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Pro skier Alison Gannett fights for environment, gender equality, next crop of tomatoes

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Renowned big mountain freeskier Alison Gannett left the professional world to do what was right – for the environment and for her health. But that doesn’t mean she’s slowing down. 

Pro skier Alison Gannett. Photo courtesy of Alison Gannett.
Pro skier Alison Gannett. Photo courtesy of Alison Gannett.

When she’s not skiing the world’s hardest big mountain lines, mountain biking, designing women’s-specific gear, speaking about climate change for her non-profit Save Our Snow, or running skiing and biking camps, you can find Alison Gannett in Paonia, Colorado, making the rounds at Holy Terror Farm with her dog by her side.

Thanks to the 80-acre homestead, inspired by her climate consulting background and desire to reduce her own carbon footprint, Gannett hasn’t pushed a grocery cart since 2010, but her day-to-day hasn’t always been this idyllic.

“My life has been a series of mountains to conquer and climb,” she said. She started skiing seriously when she moved to Colorado at the age of 19 and soon became what she calls “an adult-onset athlete,” traveling the world filming ski movies.

But, she said, being a professional skier didn’t guarantee her health or happiness. In many ways, it did the opposite.

“I wasn’t really taking care of myself,” she said, and she believes some of those behaviors—like overtraining, overusing antibiotics and drinking too much alcohol—may have contributed to the most recent metaphorical mountain she’s been faced with: brain cancer.

Yet, skiing, and the on-your-feet problem-solving and fearlessness it taught her, has also been a path to a cure.

“When you’re afraid of something and then accomplish it, you build up self esteem over time. It helps you get over the other hurdles in your life, whether that’s job or family or illness.” She credits that learned courage with helping her take her own path in battling cancer – through careful dieting rather than surgery and chemotherapy treatments.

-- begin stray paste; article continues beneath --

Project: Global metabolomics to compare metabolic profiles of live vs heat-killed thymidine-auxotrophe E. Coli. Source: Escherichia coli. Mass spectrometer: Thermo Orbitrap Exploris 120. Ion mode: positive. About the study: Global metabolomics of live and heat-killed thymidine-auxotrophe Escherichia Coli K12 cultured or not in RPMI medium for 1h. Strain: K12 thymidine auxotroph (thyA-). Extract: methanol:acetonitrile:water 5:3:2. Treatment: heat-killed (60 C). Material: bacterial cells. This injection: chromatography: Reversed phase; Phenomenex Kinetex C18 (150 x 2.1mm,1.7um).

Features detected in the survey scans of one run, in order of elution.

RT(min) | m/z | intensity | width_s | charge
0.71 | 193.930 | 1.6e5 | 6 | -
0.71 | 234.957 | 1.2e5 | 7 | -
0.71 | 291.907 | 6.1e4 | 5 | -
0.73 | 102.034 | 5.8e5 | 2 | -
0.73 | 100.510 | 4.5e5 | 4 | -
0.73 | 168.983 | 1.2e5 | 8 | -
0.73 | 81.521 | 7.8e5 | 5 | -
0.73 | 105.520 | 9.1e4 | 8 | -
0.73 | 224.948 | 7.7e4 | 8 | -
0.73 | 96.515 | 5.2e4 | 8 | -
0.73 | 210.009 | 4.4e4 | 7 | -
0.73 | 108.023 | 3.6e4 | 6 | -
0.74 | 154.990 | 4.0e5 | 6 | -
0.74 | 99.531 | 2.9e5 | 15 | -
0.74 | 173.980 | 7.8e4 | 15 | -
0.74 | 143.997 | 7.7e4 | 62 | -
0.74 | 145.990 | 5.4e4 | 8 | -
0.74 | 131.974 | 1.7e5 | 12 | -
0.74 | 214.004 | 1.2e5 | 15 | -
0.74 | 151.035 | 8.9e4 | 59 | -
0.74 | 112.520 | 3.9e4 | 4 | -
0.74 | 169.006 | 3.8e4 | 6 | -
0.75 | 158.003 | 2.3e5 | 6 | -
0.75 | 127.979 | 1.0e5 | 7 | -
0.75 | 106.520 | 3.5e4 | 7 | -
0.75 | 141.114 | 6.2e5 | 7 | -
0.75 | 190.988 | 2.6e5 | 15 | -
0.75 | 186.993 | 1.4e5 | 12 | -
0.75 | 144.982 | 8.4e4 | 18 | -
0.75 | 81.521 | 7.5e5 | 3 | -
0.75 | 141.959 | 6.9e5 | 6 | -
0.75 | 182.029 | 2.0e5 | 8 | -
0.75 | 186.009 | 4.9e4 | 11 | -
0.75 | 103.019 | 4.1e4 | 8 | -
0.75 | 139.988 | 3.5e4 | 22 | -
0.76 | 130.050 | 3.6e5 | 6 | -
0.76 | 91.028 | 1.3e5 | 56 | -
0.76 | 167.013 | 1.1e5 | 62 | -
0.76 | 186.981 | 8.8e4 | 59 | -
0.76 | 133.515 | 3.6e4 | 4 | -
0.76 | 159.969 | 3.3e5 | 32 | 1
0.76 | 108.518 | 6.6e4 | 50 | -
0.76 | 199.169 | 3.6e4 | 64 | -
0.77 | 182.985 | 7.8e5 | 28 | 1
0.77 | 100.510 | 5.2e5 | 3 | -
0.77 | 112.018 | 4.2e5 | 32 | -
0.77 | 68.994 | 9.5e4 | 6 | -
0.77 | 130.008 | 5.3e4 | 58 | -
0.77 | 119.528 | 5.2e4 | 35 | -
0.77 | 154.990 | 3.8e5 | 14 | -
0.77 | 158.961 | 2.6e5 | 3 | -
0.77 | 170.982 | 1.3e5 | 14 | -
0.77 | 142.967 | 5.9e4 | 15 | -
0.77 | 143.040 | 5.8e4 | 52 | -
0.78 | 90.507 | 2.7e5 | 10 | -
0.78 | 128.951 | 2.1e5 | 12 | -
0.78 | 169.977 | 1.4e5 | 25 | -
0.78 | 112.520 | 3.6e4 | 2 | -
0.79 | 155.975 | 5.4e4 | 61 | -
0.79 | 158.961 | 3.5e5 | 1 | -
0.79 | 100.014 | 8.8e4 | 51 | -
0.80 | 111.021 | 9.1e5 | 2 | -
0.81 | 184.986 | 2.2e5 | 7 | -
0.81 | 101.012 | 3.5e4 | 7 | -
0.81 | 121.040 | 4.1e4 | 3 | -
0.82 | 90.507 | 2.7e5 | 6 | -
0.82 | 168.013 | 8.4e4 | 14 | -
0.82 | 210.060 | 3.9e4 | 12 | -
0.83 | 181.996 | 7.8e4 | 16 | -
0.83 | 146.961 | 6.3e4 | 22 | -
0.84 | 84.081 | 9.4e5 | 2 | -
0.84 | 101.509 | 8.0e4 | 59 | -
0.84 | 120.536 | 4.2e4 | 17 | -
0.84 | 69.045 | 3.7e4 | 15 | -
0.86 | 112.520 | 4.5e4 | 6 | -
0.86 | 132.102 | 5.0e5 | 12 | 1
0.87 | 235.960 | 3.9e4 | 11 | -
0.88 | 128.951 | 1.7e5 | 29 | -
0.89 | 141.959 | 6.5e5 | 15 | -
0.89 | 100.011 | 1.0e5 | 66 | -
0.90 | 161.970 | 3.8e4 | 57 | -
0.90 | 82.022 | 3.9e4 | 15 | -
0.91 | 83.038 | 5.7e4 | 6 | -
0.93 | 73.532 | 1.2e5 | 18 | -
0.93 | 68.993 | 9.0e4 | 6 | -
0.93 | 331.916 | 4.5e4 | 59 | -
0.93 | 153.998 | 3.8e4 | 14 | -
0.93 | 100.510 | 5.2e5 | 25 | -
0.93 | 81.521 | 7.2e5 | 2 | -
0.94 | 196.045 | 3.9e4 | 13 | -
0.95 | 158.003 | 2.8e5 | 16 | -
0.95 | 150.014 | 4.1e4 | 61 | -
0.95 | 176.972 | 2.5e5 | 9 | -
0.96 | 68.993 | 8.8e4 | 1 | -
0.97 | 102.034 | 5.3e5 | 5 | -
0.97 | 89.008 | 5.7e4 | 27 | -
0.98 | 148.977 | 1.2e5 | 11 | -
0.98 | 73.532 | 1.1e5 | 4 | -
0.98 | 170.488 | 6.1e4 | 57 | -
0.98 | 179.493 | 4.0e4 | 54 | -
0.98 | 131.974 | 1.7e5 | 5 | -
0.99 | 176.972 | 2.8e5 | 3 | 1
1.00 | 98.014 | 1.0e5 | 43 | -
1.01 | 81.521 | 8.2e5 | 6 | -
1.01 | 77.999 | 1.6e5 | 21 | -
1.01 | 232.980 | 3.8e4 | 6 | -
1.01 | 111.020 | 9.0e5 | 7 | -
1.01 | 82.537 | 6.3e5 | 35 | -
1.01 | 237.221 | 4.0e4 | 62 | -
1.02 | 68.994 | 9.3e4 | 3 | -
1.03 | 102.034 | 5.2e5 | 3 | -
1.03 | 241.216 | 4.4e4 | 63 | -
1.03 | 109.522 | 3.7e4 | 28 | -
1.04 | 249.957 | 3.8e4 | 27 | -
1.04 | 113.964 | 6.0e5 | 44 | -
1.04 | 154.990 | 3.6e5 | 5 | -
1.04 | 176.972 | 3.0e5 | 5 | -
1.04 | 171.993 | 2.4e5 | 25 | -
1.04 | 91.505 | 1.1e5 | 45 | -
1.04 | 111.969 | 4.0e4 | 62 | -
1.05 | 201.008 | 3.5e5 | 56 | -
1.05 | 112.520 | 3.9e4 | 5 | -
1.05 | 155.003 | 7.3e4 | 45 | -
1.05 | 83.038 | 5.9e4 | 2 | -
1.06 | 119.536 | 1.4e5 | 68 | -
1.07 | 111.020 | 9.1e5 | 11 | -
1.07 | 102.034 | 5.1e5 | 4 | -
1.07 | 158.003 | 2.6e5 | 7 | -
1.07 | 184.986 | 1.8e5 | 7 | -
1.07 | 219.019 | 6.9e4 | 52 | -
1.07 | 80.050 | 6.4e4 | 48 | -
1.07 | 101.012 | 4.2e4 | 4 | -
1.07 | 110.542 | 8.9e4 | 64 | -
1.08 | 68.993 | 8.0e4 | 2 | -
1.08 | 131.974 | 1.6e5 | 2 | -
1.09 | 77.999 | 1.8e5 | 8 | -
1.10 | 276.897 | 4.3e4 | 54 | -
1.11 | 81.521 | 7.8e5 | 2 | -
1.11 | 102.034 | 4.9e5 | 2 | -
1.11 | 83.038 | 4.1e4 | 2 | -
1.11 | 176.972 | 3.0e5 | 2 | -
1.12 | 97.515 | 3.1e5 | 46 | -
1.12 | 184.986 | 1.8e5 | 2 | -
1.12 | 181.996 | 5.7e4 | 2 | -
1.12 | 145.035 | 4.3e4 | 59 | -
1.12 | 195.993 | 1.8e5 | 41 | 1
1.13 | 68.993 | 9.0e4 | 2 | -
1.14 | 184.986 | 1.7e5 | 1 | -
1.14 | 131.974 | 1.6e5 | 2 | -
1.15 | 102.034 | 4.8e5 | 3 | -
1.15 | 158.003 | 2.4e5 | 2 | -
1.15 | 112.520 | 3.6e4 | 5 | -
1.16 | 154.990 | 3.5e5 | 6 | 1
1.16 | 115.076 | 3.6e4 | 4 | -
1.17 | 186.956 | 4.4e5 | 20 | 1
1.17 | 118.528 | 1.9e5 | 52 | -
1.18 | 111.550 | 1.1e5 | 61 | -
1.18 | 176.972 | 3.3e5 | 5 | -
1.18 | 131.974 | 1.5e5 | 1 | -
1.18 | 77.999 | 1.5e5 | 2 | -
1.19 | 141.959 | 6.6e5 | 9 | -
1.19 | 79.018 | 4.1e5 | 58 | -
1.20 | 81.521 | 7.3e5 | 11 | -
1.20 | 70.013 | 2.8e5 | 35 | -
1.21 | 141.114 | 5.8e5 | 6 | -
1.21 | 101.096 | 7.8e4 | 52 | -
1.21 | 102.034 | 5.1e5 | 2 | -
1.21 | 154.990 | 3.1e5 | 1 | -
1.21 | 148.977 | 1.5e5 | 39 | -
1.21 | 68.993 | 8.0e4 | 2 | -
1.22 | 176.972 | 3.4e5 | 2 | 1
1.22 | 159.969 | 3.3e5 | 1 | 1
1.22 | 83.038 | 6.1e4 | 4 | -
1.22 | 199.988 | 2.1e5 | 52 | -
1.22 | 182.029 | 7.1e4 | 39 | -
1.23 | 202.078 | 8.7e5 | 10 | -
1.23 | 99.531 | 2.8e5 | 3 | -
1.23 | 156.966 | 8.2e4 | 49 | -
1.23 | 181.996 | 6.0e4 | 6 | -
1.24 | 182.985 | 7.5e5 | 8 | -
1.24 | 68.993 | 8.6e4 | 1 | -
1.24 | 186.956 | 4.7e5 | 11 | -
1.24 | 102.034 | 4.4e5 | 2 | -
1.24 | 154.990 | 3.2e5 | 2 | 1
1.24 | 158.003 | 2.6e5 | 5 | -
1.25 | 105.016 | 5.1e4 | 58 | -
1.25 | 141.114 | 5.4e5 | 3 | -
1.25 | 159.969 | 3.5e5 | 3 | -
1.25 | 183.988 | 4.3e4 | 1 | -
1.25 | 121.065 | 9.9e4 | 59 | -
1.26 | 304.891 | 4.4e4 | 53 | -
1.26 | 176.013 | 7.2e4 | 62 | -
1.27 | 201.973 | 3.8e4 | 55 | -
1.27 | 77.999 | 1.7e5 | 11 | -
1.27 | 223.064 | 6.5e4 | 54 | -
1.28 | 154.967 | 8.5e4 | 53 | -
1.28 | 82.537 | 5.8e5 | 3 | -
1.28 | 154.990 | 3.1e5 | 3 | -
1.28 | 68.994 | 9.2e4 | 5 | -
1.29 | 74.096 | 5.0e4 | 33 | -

The strength and confidence she’s gained from her athletic pursuits has thus proved invaluable. Her experience motivated her to start Rippin’ Chix steep skiing and mountain biking camps, sponsored by KEEN, to teach and coach women athletes and share the benefits those sports have had on her own life.

“I’ve so often been the token girl in ski movies or on ski trips,” Gannett said. “So I wanted to prove a woman could ski any line a man could ski and do it better.” She said the world is filled with talented female skiers who just haven’t been given the opportunity to get out there and test their limits.

That’s the other reason she started getting involved with women’s-only expeditions: to give women the opportunity to change the gender ratio on the mountain.

She has been working with companies like KEEN, Osprey, and Meier to help design women’s-specific gear. Equipping women with products built specifically for them boosts comfort and confidence, which, in turn, powers up performance, Gannett said.

She’s a strong advocate for increasing the number of women designers and testers, as well, and says in a perfect world retail stores would have women’s sections staffed entirely by women and men’s sections staffed entirely by men.

“I think it’s impossible to have a product designed by a man for a woman,” she said. “Anyone who puts on a bra knows whether that bra was designed by a man.”

As an ambassador for Osprey, Gannett tests packs and provides feedback. Current projects include the Kresta, Osprey’s women’s-specific ski pack, and women’s-specific hydration packs for biking.

She’s also working on an Alison Gannett pro-model fat ski for Meier. Meier skis are handmade in Colorado using responsibly harvested Colorado Aspen, Pine, and Douglas Fir.

That means the Alison Gannett model will have more in common with its namesake than just aesthetic values: it will be sustainable, and it will be strong.